Classic mistake

Discussion in 'Long Range Hunting & Shooting' started by 243Songdaug, Jun 16, 2011.

  1. 243Songdaug

    243Songdaug New Member

    Dec 13, 2010
    Saturday morning me and a shooting buddy decided to spend the day in the veldt, deciding not to practice for the upcoming SA Hunters Nationals.

    Not in the mood for training but still very much in the mood to do some shooting we visited a friends farm upon witch we’ve previously build ourselves a “long range” playing field. Distances varies 246m right out to just shy of 1000m – the range lying in a valley between two hills.

    We spend half the day shooting the gongs out to 500 meters and were quit chuffed with ourselves being able to hit the six different gongs without fail. The ballistic charts we were using were obviously working!

    Upon leaving the range we drove right into one of the largest warthogs I’ve ever seen and remembering that the owner asked us to kill any pigs on sight we scrambled to get the guns out and loaded!!!

    My buddy not having shot any large warthogs before were so excited that he just could not keep it in, all the time encouraging me to shoot, SHOOT!!!!, and in the process I missed a easy shot at a 200 pound pig!!!

    At first I were mad at myself for missing the shot but then when I went through the motions I remembered that my scope was set on the 350m meter setting and not 500m as I thought!!!

    The pig was just shy of 500m - my bullet kicked up dust about 15m short of the pig!!!

    Lesson learned: Make shore of the turret settings, do not trust your gut feeling!

    I’m planning another trip out this weekend – just maybe I’ll run into that wart again!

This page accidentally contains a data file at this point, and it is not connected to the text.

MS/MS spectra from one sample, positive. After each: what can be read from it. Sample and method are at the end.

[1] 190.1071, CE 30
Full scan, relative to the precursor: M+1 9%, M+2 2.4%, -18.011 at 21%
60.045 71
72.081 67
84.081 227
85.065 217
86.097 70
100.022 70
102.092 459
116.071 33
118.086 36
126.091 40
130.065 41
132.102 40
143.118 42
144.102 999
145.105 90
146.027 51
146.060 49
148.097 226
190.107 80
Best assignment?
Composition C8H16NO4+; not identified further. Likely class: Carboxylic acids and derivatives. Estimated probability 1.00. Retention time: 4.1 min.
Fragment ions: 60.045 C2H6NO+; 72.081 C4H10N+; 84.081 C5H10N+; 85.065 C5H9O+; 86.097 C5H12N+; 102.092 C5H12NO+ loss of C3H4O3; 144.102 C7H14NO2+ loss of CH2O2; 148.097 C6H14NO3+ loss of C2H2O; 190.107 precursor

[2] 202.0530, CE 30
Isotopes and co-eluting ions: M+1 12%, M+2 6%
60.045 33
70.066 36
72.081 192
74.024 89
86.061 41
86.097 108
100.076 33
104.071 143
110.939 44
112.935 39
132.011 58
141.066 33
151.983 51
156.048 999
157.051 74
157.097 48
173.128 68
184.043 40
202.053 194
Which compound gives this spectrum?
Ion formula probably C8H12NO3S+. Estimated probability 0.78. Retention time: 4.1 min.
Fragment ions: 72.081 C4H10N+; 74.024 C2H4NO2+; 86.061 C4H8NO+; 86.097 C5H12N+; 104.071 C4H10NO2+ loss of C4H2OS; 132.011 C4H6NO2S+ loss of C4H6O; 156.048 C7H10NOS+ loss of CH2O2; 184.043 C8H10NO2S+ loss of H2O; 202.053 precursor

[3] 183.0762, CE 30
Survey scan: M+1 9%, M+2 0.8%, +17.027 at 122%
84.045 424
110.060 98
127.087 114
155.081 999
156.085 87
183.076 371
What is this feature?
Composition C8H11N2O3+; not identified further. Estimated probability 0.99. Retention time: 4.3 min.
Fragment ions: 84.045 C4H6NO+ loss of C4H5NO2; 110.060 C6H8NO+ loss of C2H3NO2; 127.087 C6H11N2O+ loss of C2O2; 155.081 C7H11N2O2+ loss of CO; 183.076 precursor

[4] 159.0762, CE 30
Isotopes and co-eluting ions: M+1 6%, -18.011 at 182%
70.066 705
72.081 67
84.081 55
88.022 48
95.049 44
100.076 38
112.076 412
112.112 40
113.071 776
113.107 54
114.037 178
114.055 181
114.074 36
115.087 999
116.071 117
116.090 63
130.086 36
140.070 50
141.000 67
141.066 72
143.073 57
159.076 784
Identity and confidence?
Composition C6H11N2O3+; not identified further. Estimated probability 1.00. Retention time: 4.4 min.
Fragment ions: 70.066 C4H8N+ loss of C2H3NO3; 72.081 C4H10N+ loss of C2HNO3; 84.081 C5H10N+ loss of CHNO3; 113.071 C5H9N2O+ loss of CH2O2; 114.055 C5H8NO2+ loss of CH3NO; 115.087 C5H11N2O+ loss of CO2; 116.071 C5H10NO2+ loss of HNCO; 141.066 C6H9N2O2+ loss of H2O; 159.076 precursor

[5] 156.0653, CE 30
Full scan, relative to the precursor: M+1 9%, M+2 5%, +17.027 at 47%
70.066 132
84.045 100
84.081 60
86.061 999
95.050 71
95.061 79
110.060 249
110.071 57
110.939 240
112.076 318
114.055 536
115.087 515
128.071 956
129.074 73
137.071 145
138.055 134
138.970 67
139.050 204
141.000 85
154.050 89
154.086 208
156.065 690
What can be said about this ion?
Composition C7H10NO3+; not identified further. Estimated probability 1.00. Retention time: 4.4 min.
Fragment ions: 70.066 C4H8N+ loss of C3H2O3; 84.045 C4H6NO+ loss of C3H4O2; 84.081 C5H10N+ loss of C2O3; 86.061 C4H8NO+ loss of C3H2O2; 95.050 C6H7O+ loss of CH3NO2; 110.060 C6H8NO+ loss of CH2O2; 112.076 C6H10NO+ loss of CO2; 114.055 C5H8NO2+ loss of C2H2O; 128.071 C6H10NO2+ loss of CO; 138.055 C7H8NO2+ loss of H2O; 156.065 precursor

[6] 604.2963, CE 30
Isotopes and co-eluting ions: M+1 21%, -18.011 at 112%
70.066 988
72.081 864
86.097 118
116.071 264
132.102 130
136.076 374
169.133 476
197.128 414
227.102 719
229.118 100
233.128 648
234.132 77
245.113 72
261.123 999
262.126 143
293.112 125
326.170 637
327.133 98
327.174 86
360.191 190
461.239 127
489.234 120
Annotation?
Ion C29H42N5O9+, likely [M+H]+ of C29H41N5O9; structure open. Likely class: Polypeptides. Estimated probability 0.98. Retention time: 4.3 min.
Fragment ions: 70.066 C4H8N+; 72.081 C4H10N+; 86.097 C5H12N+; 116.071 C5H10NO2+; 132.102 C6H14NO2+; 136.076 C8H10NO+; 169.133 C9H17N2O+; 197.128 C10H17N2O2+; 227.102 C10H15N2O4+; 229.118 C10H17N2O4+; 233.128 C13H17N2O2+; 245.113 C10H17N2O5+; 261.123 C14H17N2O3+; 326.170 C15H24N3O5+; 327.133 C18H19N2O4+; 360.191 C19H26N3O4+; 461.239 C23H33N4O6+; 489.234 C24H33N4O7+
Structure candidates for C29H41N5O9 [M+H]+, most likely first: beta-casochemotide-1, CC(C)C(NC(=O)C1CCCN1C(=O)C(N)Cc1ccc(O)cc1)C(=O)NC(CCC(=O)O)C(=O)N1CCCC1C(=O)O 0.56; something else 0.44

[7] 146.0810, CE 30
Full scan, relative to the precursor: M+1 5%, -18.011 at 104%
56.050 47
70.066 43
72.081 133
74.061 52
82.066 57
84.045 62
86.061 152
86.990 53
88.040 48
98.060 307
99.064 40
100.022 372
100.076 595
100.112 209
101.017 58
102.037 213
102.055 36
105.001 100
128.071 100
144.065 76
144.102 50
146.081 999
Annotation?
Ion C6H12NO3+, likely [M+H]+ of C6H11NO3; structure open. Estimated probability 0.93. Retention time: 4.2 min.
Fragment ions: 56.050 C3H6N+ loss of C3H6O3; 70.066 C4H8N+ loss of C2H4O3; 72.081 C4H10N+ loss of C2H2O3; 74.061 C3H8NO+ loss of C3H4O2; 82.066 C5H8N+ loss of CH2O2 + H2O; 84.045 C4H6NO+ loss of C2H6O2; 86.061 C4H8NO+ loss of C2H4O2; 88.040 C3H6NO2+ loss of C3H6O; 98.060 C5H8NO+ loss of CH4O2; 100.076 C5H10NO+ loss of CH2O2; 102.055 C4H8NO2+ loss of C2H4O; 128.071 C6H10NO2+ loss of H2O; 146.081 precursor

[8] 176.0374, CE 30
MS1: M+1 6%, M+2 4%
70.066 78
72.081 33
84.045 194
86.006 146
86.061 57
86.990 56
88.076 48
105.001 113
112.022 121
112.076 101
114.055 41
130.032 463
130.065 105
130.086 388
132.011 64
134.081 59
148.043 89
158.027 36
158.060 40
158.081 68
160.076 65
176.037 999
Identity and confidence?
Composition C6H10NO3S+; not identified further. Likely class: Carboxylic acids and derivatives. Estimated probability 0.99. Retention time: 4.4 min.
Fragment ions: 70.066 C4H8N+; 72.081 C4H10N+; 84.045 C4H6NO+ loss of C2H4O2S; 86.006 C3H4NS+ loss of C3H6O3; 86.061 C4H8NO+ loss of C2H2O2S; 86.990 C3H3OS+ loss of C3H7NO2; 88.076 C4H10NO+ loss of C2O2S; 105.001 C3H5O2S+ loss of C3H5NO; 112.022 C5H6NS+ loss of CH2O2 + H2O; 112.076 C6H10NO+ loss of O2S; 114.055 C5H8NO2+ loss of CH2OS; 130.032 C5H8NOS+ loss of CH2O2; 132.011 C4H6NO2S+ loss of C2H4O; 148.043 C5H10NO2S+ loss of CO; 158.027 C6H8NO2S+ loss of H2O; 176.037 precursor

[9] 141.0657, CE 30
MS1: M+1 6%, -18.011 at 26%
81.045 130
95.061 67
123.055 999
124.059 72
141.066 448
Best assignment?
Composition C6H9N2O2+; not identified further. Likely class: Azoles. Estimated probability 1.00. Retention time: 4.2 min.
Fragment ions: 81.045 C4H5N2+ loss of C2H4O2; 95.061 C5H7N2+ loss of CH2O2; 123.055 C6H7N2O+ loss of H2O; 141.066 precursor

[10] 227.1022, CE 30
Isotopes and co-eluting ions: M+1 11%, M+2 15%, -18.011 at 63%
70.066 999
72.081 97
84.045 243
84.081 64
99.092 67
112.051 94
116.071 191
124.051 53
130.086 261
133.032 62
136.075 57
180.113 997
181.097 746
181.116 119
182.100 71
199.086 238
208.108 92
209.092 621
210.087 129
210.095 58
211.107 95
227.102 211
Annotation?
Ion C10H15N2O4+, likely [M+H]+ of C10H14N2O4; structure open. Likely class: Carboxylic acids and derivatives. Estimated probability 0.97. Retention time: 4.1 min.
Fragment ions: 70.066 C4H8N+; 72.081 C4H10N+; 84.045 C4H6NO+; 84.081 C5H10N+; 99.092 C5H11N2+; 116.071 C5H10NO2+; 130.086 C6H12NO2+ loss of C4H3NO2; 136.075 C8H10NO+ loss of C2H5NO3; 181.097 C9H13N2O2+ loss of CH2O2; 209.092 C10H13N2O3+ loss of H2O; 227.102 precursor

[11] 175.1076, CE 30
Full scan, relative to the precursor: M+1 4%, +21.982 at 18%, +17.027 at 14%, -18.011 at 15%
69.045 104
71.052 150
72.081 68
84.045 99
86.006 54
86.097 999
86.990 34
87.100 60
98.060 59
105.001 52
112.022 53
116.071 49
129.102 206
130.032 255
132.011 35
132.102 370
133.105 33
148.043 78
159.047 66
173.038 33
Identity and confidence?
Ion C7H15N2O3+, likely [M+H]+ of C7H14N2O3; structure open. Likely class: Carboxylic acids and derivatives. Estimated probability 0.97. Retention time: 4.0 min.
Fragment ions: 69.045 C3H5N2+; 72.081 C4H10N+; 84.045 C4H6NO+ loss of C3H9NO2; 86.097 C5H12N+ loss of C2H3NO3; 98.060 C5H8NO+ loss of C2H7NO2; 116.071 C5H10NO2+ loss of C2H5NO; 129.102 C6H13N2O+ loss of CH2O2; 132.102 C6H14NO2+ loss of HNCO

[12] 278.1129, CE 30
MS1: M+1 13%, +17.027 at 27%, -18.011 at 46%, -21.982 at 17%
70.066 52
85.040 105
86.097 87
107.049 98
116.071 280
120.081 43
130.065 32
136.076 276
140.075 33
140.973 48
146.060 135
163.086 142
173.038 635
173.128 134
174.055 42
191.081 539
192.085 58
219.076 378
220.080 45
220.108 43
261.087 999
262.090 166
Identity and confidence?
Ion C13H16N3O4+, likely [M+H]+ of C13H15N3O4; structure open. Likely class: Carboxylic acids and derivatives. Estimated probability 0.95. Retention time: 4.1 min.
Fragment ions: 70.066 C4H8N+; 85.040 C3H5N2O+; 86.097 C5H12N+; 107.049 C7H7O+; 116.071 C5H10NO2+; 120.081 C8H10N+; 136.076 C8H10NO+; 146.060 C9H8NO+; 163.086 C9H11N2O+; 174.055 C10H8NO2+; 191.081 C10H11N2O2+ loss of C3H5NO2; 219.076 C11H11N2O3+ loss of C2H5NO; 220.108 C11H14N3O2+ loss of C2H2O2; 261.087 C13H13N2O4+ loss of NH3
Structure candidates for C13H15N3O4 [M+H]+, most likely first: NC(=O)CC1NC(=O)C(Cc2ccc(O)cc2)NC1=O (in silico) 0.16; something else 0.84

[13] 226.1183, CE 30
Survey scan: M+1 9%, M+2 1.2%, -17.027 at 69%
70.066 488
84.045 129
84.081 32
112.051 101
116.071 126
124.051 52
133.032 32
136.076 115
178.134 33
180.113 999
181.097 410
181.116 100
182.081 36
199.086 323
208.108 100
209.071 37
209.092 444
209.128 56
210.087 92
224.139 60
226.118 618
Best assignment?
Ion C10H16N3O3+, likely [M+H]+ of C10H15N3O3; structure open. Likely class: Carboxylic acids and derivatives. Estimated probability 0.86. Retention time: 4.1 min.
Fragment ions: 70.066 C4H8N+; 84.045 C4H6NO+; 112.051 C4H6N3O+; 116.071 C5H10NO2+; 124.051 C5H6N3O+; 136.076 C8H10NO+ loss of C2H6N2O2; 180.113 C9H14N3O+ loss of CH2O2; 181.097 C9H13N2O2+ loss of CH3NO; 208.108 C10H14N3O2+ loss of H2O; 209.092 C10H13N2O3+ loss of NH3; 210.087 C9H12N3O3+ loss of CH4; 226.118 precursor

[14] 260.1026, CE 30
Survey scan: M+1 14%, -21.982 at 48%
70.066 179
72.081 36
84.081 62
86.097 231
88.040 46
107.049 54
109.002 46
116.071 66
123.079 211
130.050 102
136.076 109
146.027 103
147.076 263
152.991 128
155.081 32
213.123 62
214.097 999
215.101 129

Kathu, Northern Cape
    South Africa
  2. WyoElk2Hunt

    WyoElk2Hunt Well-Known Member

    Aug 15, 2009
    Good story sounds like buck (HOG) fever got you.

  3. marcbrewer

    marcbrewer Member

    Jun 15, 2011
    Great story!

    mmm mmm tasty tasty piggie!
  4. loosesniper2000

    loosesniper2000 Well-Known Member

    Jun 25, 2009
    Well, I'm glad I'm not alone in this category. Thanks for letting me know there's someone else who made the same
  5. 300rum

    300rum Well-Known Member

    Jul 27, 2006
    I did the same mistake a while back, and this happened ALL THE TIME, if you not get the reflex to reset your scope back to zero after each shot/distance.
    If you think i will do it when i need it, on hunting rush you will do the same mistake.
    you have to train your brain to reset the turret after each shot, and after a while it became as a reflex without thinking.

    Do not worry, you will get another opportunities. JUST BE READY...
  6. rem300ultra

    rem300ultra Well-Known Member

    Jan 7, 2008
    Great story. I would have liked to have seen the action happening.
  7. rscott5028

    rscott5028 Well-Known Member

    Apr 18, 2010
    Great job Van de Merwe. ;-)

    Been there done that myself.

    HARPERC Well-Known Member

    Jan 28, 2011
    Substitute the best Pronghorn I've ever seen in the field, on a hard to acquire tag, and you've got my sad story. It did only take him him a couple of seconds to reach the distance the rifle was actually sighted for, unfortunately he didn't stop there. I'd love to blame it on youth and inexperience, but it wasn't that long ago, and it wasn't the first time I'd made such a mistake. LOL.
  9. NONYA

    NONYA Banned

    Sep 12, 2007
    Thats why I stick to mildots,2 much time required to dial for most of my hunting situations gun)
  10. dig

    dig Well-Known Member

    Sep 19, 2010
    Most of us have made that mistake, in the heat of battle it happens. I now always reset my nobs to zero (200 yards) and have a piece of tape I stick on the cap to visually remind me they are reset. When adjusting I stick the tape on the stock. I also like the covered adjustments on the Leupold's for this reason, use the mil-dot most of the time but dial for longer shots with enough time.